Originally Posted by mafoofan
Well, here's my perspective: mechanical movements are technologically obsolete and much more costly than quartz movements, so it really only makes sense to pay for a mechanical movement if you are getting something that exemplifies interesting or sophisticated watchmaking. However, as you know, plain Jane ETA/Valjoux/Unitas ebauches are a dime a dozen, horologically boring, and are usually materially identical amongst watches less than several thousand dollars. Also, the in-house movements cropping up amongst lower-end manufacturers are unremarkable--they might as well be ETAs. So, if that's all you can get for less then a few thousand dollars, why not just get a nice-looking quartz watch with superior technology and a lower price? After all, it seems like most people buying Nomos and Stowa watches are after the looks, not the substance.
It's like candles. You might buy a few cheap ones to keep around in case the lights go out, but otherwise the only candles that make sense today are the expensive ones that smell nice.
Flawed on several levels, in my opinion.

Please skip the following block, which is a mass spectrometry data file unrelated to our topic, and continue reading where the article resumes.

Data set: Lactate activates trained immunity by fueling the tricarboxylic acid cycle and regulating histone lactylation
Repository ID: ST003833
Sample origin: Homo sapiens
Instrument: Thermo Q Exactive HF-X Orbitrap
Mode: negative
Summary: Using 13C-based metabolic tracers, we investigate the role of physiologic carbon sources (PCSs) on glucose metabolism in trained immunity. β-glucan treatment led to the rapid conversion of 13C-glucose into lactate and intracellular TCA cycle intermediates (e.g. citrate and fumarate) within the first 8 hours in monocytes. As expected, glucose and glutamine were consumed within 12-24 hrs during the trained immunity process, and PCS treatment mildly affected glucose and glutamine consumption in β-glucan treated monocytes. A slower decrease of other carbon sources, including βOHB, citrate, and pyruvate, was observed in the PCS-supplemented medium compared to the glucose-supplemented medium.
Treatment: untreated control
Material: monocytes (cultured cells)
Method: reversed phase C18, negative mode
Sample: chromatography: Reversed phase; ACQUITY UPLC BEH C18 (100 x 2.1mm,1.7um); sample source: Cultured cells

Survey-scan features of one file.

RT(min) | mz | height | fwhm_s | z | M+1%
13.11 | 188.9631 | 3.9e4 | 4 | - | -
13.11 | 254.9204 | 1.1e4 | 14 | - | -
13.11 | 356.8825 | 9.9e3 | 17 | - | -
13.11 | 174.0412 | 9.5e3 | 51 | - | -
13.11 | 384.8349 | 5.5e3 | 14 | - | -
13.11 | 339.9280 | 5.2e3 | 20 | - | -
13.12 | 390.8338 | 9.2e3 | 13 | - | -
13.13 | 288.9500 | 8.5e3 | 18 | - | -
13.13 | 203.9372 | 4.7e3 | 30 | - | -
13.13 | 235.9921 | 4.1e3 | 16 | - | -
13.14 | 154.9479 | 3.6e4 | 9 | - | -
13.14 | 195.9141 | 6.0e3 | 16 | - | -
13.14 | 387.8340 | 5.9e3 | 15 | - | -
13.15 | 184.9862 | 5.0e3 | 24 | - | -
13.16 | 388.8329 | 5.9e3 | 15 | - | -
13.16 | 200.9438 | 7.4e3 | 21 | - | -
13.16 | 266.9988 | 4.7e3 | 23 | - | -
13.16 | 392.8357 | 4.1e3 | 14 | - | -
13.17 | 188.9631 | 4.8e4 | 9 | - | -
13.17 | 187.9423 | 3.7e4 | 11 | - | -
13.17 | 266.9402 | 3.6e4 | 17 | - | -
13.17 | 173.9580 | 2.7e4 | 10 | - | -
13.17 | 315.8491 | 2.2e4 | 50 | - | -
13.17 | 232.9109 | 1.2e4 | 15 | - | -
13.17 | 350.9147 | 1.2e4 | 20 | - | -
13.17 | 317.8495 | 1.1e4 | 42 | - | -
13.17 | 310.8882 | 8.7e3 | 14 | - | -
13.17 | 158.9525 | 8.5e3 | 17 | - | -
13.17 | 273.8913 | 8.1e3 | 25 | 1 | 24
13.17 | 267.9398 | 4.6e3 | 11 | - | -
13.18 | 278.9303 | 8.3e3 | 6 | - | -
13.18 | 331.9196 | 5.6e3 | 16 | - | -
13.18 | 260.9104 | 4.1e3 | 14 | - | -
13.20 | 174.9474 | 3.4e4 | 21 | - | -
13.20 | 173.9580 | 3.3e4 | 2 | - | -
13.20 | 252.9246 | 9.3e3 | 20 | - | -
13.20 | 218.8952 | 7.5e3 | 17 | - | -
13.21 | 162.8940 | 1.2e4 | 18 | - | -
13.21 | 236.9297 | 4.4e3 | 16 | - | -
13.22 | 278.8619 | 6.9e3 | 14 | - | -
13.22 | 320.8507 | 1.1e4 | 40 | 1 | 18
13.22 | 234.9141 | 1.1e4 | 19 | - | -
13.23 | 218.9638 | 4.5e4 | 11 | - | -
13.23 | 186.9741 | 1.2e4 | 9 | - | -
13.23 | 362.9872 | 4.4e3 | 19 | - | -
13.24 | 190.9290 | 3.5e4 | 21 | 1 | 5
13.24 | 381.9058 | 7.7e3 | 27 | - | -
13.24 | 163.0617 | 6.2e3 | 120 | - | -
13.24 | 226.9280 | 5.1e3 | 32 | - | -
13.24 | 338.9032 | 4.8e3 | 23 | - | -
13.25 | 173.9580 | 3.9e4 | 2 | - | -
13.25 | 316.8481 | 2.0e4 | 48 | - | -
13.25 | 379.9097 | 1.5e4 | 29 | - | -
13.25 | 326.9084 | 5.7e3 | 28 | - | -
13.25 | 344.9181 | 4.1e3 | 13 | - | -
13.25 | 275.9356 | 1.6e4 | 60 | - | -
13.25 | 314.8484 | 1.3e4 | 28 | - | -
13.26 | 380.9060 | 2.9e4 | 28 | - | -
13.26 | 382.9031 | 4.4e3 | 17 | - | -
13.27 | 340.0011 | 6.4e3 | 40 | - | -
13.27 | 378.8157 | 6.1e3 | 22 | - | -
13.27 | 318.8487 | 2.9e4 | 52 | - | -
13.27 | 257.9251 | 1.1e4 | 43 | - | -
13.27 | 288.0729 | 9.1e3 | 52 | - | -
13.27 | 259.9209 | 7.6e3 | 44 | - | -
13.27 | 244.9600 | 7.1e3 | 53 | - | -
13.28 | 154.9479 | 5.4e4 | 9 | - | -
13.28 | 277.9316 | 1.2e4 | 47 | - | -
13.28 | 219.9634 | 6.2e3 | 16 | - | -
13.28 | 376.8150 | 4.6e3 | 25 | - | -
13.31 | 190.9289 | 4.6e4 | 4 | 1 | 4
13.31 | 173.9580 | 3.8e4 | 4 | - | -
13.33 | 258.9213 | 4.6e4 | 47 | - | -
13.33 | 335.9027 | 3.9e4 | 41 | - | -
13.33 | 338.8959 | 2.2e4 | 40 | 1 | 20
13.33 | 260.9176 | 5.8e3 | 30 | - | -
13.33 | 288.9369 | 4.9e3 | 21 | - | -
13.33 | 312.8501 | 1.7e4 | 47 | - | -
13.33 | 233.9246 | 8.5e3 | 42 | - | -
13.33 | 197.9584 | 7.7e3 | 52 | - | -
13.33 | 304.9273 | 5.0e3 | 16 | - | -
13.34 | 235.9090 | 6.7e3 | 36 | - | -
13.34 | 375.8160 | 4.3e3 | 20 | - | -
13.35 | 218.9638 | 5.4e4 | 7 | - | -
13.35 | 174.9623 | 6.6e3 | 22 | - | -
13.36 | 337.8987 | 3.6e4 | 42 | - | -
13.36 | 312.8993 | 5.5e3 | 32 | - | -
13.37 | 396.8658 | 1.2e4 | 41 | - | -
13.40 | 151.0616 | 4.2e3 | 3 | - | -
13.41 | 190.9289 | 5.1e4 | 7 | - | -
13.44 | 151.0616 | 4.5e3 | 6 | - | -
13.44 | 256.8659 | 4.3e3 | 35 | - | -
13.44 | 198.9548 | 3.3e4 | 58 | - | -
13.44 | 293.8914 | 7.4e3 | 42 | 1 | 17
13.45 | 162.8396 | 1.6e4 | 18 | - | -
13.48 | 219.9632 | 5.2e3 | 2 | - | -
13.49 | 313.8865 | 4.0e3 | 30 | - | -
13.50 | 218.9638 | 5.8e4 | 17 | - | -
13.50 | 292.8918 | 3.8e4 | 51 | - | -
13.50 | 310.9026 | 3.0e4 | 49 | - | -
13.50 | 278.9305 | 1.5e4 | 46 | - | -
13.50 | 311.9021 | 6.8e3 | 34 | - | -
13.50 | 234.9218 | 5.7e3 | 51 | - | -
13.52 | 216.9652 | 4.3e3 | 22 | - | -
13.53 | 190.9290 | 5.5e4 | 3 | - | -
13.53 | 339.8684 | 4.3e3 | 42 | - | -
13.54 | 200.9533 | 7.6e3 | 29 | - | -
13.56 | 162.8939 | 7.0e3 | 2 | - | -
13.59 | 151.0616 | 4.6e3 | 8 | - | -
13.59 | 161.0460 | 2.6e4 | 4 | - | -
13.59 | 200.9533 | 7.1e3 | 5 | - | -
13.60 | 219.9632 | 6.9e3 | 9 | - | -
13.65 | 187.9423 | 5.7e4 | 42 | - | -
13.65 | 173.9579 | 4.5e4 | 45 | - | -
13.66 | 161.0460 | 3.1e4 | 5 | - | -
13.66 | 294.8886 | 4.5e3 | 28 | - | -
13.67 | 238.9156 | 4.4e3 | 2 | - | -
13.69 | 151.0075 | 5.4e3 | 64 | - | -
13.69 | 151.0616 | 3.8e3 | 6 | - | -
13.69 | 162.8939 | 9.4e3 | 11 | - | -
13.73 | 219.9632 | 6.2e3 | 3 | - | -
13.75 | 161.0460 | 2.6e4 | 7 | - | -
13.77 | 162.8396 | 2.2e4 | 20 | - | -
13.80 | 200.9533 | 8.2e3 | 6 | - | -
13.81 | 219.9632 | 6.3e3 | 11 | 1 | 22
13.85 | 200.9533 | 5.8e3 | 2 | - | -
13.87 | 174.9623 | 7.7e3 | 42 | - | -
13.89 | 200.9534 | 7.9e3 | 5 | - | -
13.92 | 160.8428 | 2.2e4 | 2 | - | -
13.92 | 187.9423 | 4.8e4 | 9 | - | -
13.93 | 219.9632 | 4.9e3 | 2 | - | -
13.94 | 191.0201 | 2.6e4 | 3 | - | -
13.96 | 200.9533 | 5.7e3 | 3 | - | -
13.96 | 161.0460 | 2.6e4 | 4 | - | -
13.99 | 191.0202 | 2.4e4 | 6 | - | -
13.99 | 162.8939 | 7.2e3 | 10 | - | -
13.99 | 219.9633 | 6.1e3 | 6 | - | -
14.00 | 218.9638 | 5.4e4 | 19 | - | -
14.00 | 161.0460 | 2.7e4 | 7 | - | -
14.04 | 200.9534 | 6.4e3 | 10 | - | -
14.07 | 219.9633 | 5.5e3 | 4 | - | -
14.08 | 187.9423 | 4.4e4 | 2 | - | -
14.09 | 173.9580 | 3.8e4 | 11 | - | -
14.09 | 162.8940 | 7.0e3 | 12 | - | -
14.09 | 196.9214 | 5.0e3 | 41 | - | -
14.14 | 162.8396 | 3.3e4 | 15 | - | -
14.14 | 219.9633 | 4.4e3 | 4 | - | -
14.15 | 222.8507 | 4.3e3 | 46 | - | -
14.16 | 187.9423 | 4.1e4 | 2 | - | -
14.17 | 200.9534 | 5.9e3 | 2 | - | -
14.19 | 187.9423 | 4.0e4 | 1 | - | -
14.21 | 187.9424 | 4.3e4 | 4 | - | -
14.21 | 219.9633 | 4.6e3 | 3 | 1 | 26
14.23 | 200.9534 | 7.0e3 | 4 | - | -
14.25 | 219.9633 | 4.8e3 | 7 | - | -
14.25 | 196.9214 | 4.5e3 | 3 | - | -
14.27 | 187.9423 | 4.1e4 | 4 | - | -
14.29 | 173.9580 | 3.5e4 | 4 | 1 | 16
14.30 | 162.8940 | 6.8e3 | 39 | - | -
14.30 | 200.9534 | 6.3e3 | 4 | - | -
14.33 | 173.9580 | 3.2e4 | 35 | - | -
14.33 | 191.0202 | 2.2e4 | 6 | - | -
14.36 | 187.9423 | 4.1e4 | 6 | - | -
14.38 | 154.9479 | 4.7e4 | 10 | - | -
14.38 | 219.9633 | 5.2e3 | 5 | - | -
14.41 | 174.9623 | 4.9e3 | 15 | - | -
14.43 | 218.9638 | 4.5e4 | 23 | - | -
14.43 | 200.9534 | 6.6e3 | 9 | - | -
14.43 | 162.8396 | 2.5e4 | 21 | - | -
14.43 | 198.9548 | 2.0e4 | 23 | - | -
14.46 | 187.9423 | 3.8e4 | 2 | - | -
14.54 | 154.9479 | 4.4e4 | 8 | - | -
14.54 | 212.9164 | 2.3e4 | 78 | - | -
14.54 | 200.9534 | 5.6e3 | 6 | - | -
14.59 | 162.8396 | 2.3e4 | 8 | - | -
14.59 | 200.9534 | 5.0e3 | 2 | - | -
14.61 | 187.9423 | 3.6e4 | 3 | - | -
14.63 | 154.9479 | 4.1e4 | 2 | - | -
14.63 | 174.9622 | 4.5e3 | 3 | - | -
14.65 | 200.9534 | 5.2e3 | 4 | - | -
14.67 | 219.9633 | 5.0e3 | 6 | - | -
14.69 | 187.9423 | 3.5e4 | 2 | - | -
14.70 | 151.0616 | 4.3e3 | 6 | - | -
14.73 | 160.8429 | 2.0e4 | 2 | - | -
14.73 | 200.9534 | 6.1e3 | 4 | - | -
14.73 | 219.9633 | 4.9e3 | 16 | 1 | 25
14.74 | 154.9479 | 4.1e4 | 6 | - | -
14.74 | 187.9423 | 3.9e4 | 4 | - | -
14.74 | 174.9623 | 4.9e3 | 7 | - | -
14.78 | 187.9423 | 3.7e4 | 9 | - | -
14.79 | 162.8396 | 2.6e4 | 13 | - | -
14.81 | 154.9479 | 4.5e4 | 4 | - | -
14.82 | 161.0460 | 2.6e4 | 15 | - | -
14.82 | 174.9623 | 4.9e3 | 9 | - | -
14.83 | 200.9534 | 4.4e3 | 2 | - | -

First, it's not clear that people are seeking an interesting mechnical movement at all; it's just that the watches that appeal to them aesthetically happen to be offered only as mechnicals. They can't find an equivalent with squartz movements. You claim that the Stowas posted in this thread look like any museum gift shop souvenir. Post some, the Stowa appreciators will let you know whether they find them interesting or not.
But let's assume you are seeking a mechanical movement. Maybe you enjoy the ritual of hand-winding every day. Maybe you like seeing the movement through the hardlex back. Maybe you appreciate the fact that an automatic winds itself and never needs a replacement battery. There could be plenty of reasons to seek out a mechnical other than seeking "something that exemplifies interesting or sophisticated watchmaking" from a purely technical point of view.
This is what I dislike in your argument. First of all, it reduces the process of evaluation to a single criterion. Secondly, it expresses the idea that if it isn't the best, it isn't worth having. Accordingly, I shouldn't bother drinking a bottle of wine if it isn't a St-Emilion Grand Cru. Well, I hope you enjoy orange juice with dinner Foo.
Won't even bother getting into your arguments about aesthetics (subjective) or historical authenticity (nonsense).